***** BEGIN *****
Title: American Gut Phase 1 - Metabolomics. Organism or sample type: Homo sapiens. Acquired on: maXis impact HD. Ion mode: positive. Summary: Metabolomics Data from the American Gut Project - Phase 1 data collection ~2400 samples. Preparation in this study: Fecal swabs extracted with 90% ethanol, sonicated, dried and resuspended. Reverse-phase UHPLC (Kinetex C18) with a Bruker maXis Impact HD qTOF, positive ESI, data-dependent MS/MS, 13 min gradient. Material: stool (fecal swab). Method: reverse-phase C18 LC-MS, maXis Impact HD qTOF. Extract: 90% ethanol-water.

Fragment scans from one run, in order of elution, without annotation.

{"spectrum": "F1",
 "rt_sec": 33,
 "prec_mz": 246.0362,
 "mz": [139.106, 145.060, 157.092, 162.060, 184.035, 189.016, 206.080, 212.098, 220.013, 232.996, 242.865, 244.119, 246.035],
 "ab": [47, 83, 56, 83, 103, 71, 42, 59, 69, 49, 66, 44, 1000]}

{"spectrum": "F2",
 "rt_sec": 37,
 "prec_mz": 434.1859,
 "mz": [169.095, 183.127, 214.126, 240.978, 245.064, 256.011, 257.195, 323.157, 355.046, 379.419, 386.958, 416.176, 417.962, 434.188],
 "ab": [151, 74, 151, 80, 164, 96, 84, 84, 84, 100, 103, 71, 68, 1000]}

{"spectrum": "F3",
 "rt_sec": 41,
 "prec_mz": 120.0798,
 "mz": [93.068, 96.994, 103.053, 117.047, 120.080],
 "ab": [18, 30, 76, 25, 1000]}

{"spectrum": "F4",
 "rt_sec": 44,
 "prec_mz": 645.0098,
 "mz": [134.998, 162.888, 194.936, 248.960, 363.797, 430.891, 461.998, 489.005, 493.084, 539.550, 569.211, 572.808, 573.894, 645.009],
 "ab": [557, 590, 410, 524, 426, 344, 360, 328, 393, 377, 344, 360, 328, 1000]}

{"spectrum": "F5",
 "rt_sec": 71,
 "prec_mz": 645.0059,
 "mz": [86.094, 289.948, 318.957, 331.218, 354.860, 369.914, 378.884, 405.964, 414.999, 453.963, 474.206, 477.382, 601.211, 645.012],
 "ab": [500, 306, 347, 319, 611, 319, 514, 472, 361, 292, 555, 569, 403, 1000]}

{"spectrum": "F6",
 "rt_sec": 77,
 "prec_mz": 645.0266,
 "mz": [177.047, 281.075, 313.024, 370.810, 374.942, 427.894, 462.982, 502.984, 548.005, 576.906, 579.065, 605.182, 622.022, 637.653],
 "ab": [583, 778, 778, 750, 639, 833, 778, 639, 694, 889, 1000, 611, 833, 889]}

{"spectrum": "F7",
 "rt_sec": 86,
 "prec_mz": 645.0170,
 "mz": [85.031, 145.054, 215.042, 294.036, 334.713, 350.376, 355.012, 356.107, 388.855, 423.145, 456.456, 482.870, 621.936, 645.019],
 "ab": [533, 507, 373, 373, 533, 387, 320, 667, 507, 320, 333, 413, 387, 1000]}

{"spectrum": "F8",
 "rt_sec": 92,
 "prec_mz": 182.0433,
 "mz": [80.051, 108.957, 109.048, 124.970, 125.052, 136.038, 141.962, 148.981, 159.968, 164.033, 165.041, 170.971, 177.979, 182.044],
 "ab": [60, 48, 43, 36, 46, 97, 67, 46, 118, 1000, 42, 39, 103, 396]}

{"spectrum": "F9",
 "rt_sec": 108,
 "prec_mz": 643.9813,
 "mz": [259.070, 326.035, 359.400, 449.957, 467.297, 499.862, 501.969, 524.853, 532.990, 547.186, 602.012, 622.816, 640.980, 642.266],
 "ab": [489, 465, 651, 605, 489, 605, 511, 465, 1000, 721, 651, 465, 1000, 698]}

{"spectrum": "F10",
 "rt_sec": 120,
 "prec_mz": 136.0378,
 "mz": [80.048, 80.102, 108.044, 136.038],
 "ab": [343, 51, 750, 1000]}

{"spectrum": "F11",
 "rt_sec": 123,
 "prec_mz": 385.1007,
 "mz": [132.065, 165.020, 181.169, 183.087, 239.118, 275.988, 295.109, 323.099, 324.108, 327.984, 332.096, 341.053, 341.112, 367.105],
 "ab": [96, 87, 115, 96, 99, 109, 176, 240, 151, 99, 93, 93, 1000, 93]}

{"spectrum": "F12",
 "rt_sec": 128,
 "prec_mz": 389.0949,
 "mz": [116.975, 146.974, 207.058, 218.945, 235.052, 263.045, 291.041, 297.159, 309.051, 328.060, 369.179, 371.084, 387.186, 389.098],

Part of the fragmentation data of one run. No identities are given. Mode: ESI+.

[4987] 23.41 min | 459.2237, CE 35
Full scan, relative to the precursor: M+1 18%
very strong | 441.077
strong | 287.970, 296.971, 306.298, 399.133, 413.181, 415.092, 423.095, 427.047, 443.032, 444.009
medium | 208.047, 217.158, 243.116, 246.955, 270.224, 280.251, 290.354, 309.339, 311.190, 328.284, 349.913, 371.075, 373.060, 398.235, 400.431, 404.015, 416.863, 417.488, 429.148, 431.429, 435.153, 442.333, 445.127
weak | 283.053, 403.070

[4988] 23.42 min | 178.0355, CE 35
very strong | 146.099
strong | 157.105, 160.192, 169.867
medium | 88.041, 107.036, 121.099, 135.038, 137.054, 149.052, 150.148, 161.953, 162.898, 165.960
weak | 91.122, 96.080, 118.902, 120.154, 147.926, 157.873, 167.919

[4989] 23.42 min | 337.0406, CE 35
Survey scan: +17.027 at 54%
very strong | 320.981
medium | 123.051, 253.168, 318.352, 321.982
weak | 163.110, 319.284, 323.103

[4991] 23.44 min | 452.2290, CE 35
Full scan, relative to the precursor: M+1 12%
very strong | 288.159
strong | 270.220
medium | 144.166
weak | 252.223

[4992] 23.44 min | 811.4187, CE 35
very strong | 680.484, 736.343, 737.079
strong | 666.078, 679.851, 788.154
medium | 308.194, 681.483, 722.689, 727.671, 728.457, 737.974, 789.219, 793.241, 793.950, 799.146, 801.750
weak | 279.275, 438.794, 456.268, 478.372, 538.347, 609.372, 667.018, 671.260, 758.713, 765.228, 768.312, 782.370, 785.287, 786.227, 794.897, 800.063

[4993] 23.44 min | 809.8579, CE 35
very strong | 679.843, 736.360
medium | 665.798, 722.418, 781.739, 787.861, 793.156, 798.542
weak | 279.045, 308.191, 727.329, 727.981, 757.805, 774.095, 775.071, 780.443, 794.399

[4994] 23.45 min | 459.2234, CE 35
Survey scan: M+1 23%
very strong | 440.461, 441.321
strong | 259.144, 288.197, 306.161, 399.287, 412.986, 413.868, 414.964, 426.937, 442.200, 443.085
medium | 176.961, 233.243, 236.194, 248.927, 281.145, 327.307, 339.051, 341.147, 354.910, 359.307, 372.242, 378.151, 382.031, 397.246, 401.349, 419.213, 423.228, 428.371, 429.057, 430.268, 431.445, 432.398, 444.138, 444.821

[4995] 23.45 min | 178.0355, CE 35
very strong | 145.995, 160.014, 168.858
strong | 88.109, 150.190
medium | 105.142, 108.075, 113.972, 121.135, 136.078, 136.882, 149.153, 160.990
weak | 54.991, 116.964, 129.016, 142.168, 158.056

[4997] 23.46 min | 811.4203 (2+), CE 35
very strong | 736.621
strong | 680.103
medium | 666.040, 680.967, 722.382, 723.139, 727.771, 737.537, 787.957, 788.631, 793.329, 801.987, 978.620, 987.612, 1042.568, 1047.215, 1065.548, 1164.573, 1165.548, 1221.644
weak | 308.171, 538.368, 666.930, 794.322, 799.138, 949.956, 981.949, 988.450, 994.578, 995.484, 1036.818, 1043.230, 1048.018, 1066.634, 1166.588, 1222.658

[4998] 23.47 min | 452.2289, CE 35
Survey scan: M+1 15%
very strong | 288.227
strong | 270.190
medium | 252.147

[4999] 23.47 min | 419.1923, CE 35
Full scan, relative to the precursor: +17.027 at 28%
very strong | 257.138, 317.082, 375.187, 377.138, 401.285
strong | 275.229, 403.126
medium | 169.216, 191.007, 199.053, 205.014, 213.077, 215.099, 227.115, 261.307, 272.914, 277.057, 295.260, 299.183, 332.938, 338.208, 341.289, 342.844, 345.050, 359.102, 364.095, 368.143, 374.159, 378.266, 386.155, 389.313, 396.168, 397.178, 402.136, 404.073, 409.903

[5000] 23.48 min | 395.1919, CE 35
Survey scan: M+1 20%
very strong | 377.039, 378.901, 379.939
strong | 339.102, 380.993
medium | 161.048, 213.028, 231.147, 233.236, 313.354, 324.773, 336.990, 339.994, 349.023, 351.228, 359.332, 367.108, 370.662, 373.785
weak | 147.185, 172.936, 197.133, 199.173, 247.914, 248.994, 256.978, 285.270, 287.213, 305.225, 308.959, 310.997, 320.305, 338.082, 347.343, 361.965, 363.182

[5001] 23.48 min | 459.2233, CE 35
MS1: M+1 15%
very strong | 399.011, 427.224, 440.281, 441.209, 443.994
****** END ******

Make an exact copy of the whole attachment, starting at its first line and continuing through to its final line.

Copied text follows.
Title: American Gut Phase 1 - Metabolomics. Organism or sample type: Homo sapiens. Acquired on: maXis impact HD. Ion mode: positive. Summary: Metabolomics Data from the American Gut Project - Phase 1 data collection ~2400 samples. Preparation in this study: Fecal swabs extracted with 90% ethanol, sonicated, dried and resuspended. Reverse-phase UHPLC (Kinetex C18) with a Bruker maXis Impact HD qTOF, positive ESI, data-dependent MS/MS, 13 min gradient. Material: stool (fecal swab). Method: reverse-phase C18 LC-MS, maXis Impact HD qTOF. Extract: 90% ethanol-water.

Fragment scans from one run, in order of elution, without annotation.

{"spectrum": "F1",
 "rt_sec": 33,
 "prec_mz": 246.0362,
 "mz": [139.106, 145.060, 157.092, 162.060, 184.035, 189.016, 206.080, 212.098, 220.013, 232.996, 242.865, 244.119, 246.035],
 "ab": [47, 83, 56, 83, 103, 71, 42, 59, 69, 49, 66, 44, 1000]}

{"spectrum": "F2",
 "rt_sec": 37,
 "prec_mz": 434.1859,
 "mz": [169.095, 183.127, 214.126, 240.978, 245.064, 256.011, 257.195, 323.157, 355.046, 379.419, 386.958, 416.176, 417.962, 434.188],
 "ab": [151, 74, 151, 80, 164, 96, 84, 84, 84, 100, 103, 71, 68, 1000]}

{"spectrum": "F3",
 "rt_sec": 41,
 "prec_mz": 120.0798,
 "mz": [93.068, 96.994, 103.053, 117.047, 120.080],
 "ab": [18, 30, 76, 25, 1000]}

{"spectrum": "F4",
 "rt_sec": 44,
 "prec_mz": 645.0098,
 "mz": [134.998, 162.888, 194.936, 248.960, 363.797, 430.891, 461.998, 489.005, 493.084, 539.550, 569.211, 572.808, 573.894, 645.009],
 "ab": [557, 590, 410, 524, 426, 344, 360, 328, 393, 377, 344, 360, 328, 1000]}

{"spectrum": "F5",
 "rt_sec": 71,
 "prec_mz": 645.0059,
 "mz": [86.094, 289.948, 318.957, 331.218, 354.860, 369.914, 378.884, 405.964, 414.999, 453.963, 474.206, 477.382, 601.211, 645.012],
 "ab": [500, 306, 347, 319, 611, 319, 514, 472, 361, 292, 555, 569, 403, 1000]}

{"spectrum": "F6",
 "rt_sec": 77,
 "prec_mz": 645.0266,
 "mz": [177.047, 281.075, 313.024, 370.810, 374.942, 427.894, 462.982, 502.984, 548.005, 576.906, 579.065, 605.182, 622.022, 637.653],
 "ab": [583, 778, 778, 750, 639, 833, 778, 639, 694, 889, 1000, 611, 833, 889]}

{"spectrum": "F7",
 "rt_sec": 86,
 "prec_mz": 645.0170,
 "mz": [85.031, 145.054, 215.042, 294.036, 334.713, 350.376, 355.012, 356.107, 388.855, 423.145, 456.456, 482.870, 621.936, 645.019],
 "ab": [533, 507, 373, 373, 533, 387, 320, 667, 507, 320, 333, 413, 387, 1000]}

{"spectrum": "F8",
 "rt_sec": 92,
 "prec_mz": 182.0433,
 "mz": [80.051, 108.957, 109.048, 124.970, 125.052, 136.038, 141.962, 148.981, 159.968, 164.033, 165.041, 170.971, 177.979, 182.044],
 "ab": [60, 48, 43, 36, 46, 97, 67, 46, 118, 1000, 42, 39, 103, 396]}

{"spectrum": "F9",
 "rt_sec": 108,
 "prec_mz": 643.9813,
 "mz": [259.070, 326.035, 359.400, 449.957, 467.297, 499.862, 501.969, 524.853, 532.990, 547.186, 602.012, 622.816, 640.980, 642.266],
 "ab": [489, 465, 651, 605, 489, 605, 511, 465, 1000, 721, 651, 465, 1000, 698]}

{"spectrum": "F10",
 "rt_sec": 120,
 "prec_mz": 136.0378,
 "mz": [80.048, 80.102, 108.044, 136.038],
 "ab": [343, 51, 750, 1000]}

{"spectrum": "F11",
 "rt_sec": 123,
 "prec_mz": 385.1007,
 "mz": [132.065, 165.020, 181.169, 183.087, 239.118, 275.988, 295.109, 323.099, 324.108, 327.984, 332.096, 341.053, 341.112, 367.105],
 "ab": [96, 87, 115, 96, 99, 109, 176, 240, 151, 99, 93, 93, 1000, 93]}

{"spectrum": "F12",
 "rt_sec": 128,
 "prec_mz": 389.0949,
 "mz": [116.975, 146.974, 207.058, 218.945, 235.052, 263.045, 291.041, 297.159, 309.051, 328.060, 369.179, 371.084, 387.186, 389.098],

Part of the fragmentation data of one run. No identities are given. Mode: ESI+.

[4987] 23.41 min | 459.2237, CE 35
Full scan, relative to the precursor: M+1 18%
very strong | 441.077
strong | 287.970, 296.971, 306.298, 399.133, 413.181, 415.092, 423.095, 427.047, 443.032, 444.009
medium | 208.047, 217.158, 243.116, 246.955, 270.224, 280.251, 290.354, 309.339, 311.190, 328.284, 349.913, 371.075, 373.060, 398.235, 400.431, 404.015, 416.863, 417.488, 429.148, 431.429, 435.153, 442.333, 445.127
weak | 283.053, 403.070

[4988] 23.42 min | 178.0355, CE 35
very strong | 146.099
strong | 157.105, 160.192, 169.867
medium | 88.041, 107.036, 121.099, 135.038, 137.054, 149.052, 150.148, 161.953, 162.898, 165.960
weak | 91.122, 96.080, 118.902, 120.154, 147.926, 157.873, 167.919

[4989] 23.42 min | 337.0406, CE 35
Survey scan: +17.027 at 54%
very strong | 320.981
medium | 123.051, 253.168, 318.352, 321.982
weak | 163.110, 319.284, 323.103

[4991] 23.44 min | 452.2290, CE 35
Full scan, relative to the precursor: M+1 12%
very strong | 288.159
strong | 270.220
medium | 144.166
weak | 252.223

[4992] 23.44 min | 811.4187, CE 35
very strong | 680.484, 736.343, 737.079
strong | 666.078, 679.851, 788.154
medium | 308.194, 681.483, 722.689, 727.671, 728.457, 737.974, 789.219, 793.241, 793.950, 799.146, 801.750
weak | 279.275, 438.794, 456.268, 478.372, 538.347, 609.372, 667.018, 671.260, 758.713, 765.228, 768.312, 782.370, 785.287, 786.227, 794.897, 800.063

[4993] 23.44 min | 809.8579, CE 35
very strong | 679.843, 736.360
medium | 665.798, 722.418, 781.739, 787.861, 793.156, 798.542
weak | 279.045, 308.191, 727.329, 727.981, 757.805, 774.095, 775.071, 780.443, 794.399

[4994] 23.45 min | 459.2234, CE 35
Survey scan: M+1 23%
very strong | 440.461, 441.321
strong | 259.144, 288.197, 306.161, 399.287, 412.986, 413.868, 414.964, 426.937, 442.200, 443.085
medium | 176.961, 233.243, 236.194, 248.927, 281.145, 327.307, 339.051, 341.147, 354.910, 359.307, 372.242, 378.151, 382.031, 397.246, 401.349, 419.213, 423.228, 428.371, 429.057, 430.268, 431.445, 432.398, 444.138, 444.821

[4995] 23.45 min | 178.0355, CE 35
very strong | 145.995, 160.014, 168.858
strong | 88.109, 150.190
medium | 105.142, 108.075, 113.972, 121.135, 136.078, 136.882, 149.153, 160.990
weak | 54.991, 116.964, 129.016, 142.168, 158.056

[4997] 23.46 min | 811.4203 (2+), CE 35
very strong | 736.621
strong | 680.103
medium | 666.040, 680.967, 722.382, 723.139, 727.771, 737.537, 787.957, 788.631, 793.329, 801.987, 978.620, 987.612, 1042.568, 1047.215, 1065.548, 1164.573, 1165.548, 1221.644
weak | 308.171, 538.368, 666.930, 794.322, 799.138, 949.956, 981.949, 988.450, 994.578, 995.484, 1036.818, 1043.230, 1048.018, 1066.634, 1166.588, 1222.658

[4998] 23.47 min | 452.2289, CE 35
Survey scan: M+1 15%
very strong | 288.227
strong | 270.190
medium | 252.147

[4999] 23.47 min | 419.1923, CE 35
Full scan, relative to the precursor: +17.027 at 28%
very strong | 257.138, 317.082, 375.187, 377.138, 401.285
strong | 275.229, 403.126
medium | 169.216, 191.007, 199.053, 205.014, 213.077, 215.099, 227.115, 261.307, 272.914, 277.057, 295.260, 299.183, 332.938, 338.208, 341.289, 342.844, 345.050, 359.102, 364.095, 368.143, 374.159, 378.266, 386.155, 389.313, 396.168, 397.178, 402.136, 404.073, 409.903

[5000] 23.48 min | 395.1919, CE 35
Survey scan: M+1 20%
very strong | 377.039, 378.901, 379.939
strong | 339.102, 380.993
medium | 161.048, 213.028, 231.147, 233.236, 313.354, 324.773, 336.990, 339.994, 349.023, 351.228, 359.332, 367.108, 370.662, 373.785
weak | 147.185, 172.936, 197.133, 199.173, 247.914, 248.994, 256.978, 285.270, 287.213, 305.225, 308.959, 310.997, 320.305, 338.082, 347.343, 361.965, 363.182

[5001] 23.48 min | 459.2233, CE 35
MS1: M+1 15%
very strong | 399.011, 427.224, 440.281, 441.209, 443.994